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Opening Specific Ports

 [1/18] from: mattsmac::hotmail::com at: 10-Nov-2003 8:53


How can I control what port (on the client side) gets opened when connecting to a TCP server? I know you can control which port on the server it connects to, but not where it connects from. Matt _________________________________________________________________ MSN Shopping upgraded for the holidays! Snappier product search... http://shopping.msn.com

 [2/18] from: petr:krenzelok:trz:cz at: 10-Nov-2003 15:20


Matt MacDonald wrote:
>How can I control what port (on the client side) gets opened when connecting >to a TCP server? I know you can control which port on the server it
<<quoted lines omitted: 3>>
>MSN Shopping upgraded for the holidays! Snappier product search... >http://shopping.msn.com
console 1: server: open tcp://:9005 conn: first wait server console 2: client: open tcp://172.0.0.1:9005 probe client watch for following object words: local-port: 1786 remote-port: 9005 HTH, -pekr-

 [3/18] from: mattsmac:hotm:ail at: 10-Nov-2003 9:35


I understand how to do that, but what I want to do is have the client computer connect to a server port (in your case 9005) and also control what port the client uses to make that connection. For instance say something like: server: l: open tcp://:9005 s: first l client: c: open tcp://:(ip-address):9005 on 8005 So that I know that the client computer will always be opening port 8005 to connect to port 9005 on the server. Matt -------------------------------------------------------- Matt MacDonald wrote:
>How can I control what port (on the client side) gets opened when >connecting to a TCP server? I know you can control which port on the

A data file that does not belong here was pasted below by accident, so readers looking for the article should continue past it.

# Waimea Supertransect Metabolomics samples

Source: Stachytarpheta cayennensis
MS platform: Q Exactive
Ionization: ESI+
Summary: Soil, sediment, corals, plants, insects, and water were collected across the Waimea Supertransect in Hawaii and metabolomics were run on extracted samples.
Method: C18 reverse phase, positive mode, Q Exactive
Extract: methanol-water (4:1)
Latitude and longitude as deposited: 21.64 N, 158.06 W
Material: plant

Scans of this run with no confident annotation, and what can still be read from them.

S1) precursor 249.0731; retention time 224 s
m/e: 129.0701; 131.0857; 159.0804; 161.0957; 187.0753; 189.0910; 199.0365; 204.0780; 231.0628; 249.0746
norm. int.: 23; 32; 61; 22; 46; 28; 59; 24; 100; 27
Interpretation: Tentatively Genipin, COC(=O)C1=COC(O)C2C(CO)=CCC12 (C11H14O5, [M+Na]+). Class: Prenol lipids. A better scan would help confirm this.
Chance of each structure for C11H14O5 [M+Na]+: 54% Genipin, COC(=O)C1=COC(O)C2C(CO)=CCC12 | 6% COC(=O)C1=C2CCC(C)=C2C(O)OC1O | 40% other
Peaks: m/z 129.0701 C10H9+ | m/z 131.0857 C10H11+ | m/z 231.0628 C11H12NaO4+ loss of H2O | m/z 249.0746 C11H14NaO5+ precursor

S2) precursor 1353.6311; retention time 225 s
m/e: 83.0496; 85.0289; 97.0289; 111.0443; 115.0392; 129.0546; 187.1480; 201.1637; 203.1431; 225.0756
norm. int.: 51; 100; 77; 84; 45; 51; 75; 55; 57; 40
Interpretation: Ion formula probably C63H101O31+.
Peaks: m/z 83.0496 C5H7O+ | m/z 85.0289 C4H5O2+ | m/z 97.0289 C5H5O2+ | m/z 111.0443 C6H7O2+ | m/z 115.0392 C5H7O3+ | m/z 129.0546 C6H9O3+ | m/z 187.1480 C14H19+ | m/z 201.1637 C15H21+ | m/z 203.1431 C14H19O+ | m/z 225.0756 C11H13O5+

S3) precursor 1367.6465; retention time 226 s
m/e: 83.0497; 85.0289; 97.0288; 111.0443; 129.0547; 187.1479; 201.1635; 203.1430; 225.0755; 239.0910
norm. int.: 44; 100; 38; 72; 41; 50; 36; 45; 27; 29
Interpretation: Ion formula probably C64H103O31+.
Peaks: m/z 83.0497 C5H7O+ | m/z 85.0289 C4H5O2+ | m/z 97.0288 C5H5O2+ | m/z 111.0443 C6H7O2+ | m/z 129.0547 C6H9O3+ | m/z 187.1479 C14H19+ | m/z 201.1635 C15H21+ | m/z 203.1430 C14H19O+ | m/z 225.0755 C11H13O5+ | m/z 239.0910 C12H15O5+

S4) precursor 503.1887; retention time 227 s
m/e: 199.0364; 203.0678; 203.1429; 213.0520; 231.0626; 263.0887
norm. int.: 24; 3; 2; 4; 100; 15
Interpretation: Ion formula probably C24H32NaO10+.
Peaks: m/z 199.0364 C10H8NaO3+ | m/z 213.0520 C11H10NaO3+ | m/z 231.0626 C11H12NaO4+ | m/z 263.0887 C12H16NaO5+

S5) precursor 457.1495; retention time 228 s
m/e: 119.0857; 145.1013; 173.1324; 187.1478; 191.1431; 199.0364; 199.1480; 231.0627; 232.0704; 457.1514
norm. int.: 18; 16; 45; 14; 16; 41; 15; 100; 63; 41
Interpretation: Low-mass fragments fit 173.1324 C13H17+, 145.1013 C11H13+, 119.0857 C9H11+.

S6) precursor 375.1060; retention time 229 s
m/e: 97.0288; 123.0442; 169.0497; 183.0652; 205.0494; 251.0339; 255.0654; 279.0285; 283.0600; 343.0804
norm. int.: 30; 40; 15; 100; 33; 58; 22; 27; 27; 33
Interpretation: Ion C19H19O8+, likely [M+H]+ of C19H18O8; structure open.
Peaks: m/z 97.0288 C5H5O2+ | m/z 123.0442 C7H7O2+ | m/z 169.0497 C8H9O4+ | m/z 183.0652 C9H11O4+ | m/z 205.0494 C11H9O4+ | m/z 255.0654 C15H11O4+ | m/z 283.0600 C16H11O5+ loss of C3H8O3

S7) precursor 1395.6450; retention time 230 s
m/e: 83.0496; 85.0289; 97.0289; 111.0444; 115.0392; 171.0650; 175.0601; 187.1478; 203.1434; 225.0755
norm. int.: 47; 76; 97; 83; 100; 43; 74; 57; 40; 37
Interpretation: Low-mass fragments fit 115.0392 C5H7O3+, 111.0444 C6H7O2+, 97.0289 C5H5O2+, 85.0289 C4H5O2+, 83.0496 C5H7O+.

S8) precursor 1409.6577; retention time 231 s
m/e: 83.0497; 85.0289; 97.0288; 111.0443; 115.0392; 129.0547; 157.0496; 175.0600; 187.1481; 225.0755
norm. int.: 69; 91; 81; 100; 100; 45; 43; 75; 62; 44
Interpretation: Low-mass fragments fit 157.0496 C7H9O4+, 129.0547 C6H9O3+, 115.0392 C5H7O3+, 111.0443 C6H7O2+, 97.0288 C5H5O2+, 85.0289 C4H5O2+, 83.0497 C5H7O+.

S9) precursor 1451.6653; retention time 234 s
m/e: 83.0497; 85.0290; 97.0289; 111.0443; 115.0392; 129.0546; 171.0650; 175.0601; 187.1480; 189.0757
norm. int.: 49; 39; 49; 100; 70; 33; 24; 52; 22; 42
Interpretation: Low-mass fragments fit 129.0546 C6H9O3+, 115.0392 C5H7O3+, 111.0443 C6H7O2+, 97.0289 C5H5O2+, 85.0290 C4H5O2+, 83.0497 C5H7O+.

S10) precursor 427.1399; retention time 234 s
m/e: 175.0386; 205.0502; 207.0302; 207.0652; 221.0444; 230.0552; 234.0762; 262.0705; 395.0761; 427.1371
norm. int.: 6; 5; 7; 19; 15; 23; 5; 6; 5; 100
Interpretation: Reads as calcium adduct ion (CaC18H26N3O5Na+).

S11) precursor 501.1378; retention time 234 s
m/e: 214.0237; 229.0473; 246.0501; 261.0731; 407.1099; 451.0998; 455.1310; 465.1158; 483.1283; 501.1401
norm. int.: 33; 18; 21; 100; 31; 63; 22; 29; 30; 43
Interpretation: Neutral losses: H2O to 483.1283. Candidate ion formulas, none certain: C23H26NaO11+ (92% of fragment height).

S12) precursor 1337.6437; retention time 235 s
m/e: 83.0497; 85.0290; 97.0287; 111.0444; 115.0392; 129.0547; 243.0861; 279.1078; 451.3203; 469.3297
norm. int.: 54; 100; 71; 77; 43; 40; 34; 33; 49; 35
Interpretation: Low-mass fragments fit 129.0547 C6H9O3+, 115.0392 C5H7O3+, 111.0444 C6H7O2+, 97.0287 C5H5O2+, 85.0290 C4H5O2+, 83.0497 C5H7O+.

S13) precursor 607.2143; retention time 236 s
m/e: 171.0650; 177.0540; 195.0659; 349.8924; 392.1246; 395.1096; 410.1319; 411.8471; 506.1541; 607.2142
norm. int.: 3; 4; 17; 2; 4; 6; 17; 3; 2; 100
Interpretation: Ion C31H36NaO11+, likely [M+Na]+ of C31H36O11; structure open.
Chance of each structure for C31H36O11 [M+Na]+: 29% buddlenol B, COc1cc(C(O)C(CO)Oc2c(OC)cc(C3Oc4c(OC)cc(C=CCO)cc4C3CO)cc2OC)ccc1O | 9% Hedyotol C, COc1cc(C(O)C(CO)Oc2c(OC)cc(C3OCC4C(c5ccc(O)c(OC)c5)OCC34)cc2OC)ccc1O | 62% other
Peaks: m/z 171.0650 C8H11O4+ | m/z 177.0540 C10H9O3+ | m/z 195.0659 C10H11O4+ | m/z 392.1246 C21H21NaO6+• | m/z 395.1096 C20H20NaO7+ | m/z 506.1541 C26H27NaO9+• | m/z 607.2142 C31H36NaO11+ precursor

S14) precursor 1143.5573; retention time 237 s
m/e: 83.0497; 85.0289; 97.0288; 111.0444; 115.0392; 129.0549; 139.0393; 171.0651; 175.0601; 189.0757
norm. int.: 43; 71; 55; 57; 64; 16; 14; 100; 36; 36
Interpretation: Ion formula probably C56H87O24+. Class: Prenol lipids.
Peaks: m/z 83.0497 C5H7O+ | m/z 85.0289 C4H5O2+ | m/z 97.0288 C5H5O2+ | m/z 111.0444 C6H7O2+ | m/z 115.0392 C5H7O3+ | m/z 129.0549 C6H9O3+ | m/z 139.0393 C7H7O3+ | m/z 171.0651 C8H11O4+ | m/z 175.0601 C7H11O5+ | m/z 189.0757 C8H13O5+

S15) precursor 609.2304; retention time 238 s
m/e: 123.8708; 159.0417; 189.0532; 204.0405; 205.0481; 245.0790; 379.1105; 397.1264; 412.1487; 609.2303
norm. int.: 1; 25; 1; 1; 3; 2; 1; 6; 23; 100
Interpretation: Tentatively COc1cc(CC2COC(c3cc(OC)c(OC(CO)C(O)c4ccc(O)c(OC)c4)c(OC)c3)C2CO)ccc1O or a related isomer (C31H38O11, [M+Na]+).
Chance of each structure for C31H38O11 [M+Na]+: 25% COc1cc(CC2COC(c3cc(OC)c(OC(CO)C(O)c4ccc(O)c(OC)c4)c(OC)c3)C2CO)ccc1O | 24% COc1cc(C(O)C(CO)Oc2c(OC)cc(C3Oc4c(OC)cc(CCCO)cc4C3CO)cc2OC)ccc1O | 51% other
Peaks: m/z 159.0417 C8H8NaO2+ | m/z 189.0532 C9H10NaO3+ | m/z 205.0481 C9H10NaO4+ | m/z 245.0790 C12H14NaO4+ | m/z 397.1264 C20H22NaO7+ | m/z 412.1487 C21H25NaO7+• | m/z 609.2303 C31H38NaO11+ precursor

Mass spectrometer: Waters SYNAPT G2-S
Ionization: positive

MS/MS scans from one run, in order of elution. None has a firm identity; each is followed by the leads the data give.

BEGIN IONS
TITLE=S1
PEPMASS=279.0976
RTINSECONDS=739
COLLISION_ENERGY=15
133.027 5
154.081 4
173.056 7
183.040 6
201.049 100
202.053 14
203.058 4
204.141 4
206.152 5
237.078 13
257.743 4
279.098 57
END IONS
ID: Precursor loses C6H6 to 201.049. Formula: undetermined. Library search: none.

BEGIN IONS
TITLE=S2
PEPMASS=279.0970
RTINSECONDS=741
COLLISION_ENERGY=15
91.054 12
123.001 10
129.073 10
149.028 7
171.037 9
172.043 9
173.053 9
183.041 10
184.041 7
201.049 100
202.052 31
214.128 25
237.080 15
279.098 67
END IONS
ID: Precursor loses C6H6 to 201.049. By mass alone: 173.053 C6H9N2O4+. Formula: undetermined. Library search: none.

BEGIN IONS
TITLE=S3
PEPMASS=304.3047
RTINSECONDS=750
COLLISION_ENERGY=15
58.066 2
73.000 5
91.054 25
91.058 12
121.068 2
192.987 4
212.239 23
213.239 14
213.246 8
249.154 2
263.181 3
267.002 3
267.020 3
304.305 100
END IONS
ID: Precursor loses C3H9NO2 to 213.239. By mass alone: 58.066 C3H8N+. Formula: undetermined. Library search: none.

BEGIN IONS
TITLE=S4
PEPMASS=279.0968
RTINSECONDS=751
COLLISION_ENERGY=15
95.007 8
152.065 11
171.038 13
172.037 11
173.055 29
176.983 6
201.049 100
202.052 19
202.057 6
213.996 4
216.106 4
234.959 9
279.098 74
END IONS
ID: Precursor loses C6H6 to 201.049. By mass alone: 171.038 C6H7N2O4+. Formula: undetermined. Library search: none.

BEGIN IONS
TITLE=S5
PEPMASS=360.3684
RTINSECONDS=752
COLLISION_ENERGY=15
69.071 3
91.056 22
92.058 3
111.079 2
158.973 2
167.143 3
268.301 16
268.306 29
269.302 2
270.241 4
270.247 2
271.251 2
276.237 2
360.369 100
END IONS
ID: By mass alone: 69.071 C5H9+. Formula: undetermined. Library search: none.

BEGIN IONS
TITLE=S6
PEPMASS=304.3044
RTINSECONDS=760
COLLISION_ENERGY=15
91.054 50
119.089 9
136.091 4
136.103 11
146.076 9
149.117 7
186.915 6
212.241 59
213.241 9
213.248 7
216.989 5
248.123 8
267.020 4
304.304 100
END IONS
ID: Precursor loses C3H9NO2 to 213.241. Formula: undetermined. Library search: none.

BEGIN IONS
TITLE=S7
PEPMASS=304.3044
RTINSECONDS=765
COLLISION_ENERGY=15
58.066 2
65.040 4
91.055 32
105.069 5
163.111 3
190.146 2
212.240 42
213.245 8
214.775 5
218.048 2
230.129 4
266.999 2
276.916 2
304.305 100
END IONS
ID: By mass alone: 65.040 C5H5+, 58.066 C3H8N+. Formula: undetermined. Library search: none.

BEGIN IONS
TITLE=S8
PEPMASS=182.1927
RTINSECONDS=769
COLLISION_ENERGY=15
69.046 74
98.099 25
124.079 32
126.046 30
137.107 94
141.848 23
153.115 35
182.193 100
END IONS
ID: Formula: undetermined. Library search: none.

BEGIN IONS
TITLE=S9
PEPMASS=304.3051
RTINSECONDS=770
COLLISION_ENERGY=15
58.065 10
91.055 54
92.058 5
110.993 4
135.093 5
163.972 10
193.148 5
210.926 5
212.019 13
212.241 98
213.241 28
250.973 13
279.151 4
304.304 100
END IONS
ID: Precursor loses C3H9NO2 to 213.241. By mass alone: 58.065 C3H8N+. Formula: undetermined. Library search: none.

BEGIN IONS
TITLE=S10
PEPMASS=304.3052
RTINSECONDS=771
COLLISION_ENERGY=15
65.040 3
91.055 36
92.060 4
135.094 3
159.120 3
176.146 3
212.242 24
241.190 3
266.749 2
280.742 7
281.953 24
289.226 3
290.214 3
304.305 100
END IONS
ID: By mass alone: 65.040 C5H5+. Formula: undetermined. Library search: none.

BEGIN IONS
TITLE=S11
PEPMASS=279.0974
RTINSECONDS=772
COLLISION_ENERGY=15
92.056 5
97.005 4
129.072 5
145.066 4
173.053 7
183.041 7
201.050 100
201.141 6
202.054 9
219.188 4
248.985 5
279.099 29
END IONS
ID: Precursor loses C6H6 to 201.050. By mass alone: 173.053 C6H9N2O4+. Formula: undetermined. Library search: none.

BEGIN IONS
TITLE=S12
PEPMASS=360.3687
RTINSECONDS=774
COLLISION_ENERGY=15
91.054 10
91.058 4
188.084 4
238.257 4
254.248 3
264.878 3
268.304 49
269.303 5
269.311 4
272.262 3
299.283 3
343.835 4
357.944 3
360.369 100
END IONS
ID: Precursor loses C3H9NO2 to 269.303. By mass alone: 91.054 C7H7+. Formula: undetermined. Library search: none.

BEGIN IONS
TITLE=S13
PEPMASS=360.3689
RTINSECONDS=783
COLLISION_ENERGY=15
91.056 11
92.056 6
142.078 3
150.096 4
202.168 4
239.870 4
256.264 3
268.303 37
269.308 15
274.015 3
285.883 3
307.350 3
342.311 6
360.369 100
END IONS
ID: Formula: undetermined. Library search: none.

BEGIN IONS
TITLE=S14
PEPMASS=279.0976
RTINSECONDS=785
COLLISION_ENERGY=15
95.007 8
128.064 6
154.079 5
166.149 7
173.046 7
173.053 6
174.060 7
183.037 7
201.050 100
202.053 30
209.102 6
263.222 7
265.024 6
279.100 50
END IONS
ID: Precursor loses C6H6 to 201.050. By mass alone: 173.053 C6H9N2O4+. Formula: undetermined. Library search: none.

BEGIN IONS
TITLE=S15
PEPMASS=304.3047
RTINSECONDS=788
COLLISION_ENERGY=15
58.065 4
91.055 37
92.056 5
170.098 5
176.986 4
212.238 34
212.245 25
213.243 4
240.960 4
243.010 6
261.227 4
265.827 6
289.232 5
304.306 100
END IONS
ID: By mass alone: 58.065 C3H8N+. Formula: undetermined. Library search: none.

<<quoted lines omitted: 3>>
>MSN Shopping upgraded for the holidays! Snappier product search... >http://shopping.msn.com
console 1: server: open tcp://:9005 conn: first wait server console 2: client: open tcp://172.0.0.1:9005 probe client watch for following object words: local-port: 1786 remote-port: 9005 HTH, -pekr- _________________________________________________________________ Frustrated with dial-up? Get high-speed for as low as $26.95.

 [4/18] from: mattsmac:hotm:ail at: 10-Nov-2003 13:35


Anybody else have any thoughts on this? Or is this an impossibility? Matt

 [5/18] from: tomc:darkwing:uoregon at: 10-Nov-2003 12:20


On Mon, 10 Nov 2003, Matt MacDonald wrote:
> Anybody else have any thoughts on this? Or is this an impossibility? > > Matt
I will not claim impossibile, but can gaurentee it could not work in some cases. specificaly when the client is already using the port you specify.

 [6/18] from: mattsmac:ho:tmail at: 10-Nov-2003 15:46


I realize this, but I still need to know how to do it. I can handle any conflicts that arise, I just need to know the code to make it happen. Matt ------------- On Mon, 10 Nov 2003, Matt MacDonald wrote:
>Anybody else have any thoughts on this? Or is this an impossibility? > >Matt
I will not claim impossibile, but can gaurentee it could not work in some cases. specificaly when the client is already using the port you specify.

 [7/18] from: tomc:darkwing:uoregon at: 10-Nov-2003 21:41


Hi Matt, first off I have to say I am not a network pro by any means, but what I think I hear you saying you want to do, sounds alot like the FTP protocal. server listens client connects ;this will be the control port client opens local "Port Of Choose" ; say 8005 client sends server the "Port Of Choose" number server connects to client:8005 server inserts whatever into client:POC client is happy On Mon, 10 Nov 2003, Matt MacDonald wrote:

 [8/18] from: mattsmac:hotm:ail at: 11-Nov-2003 8:10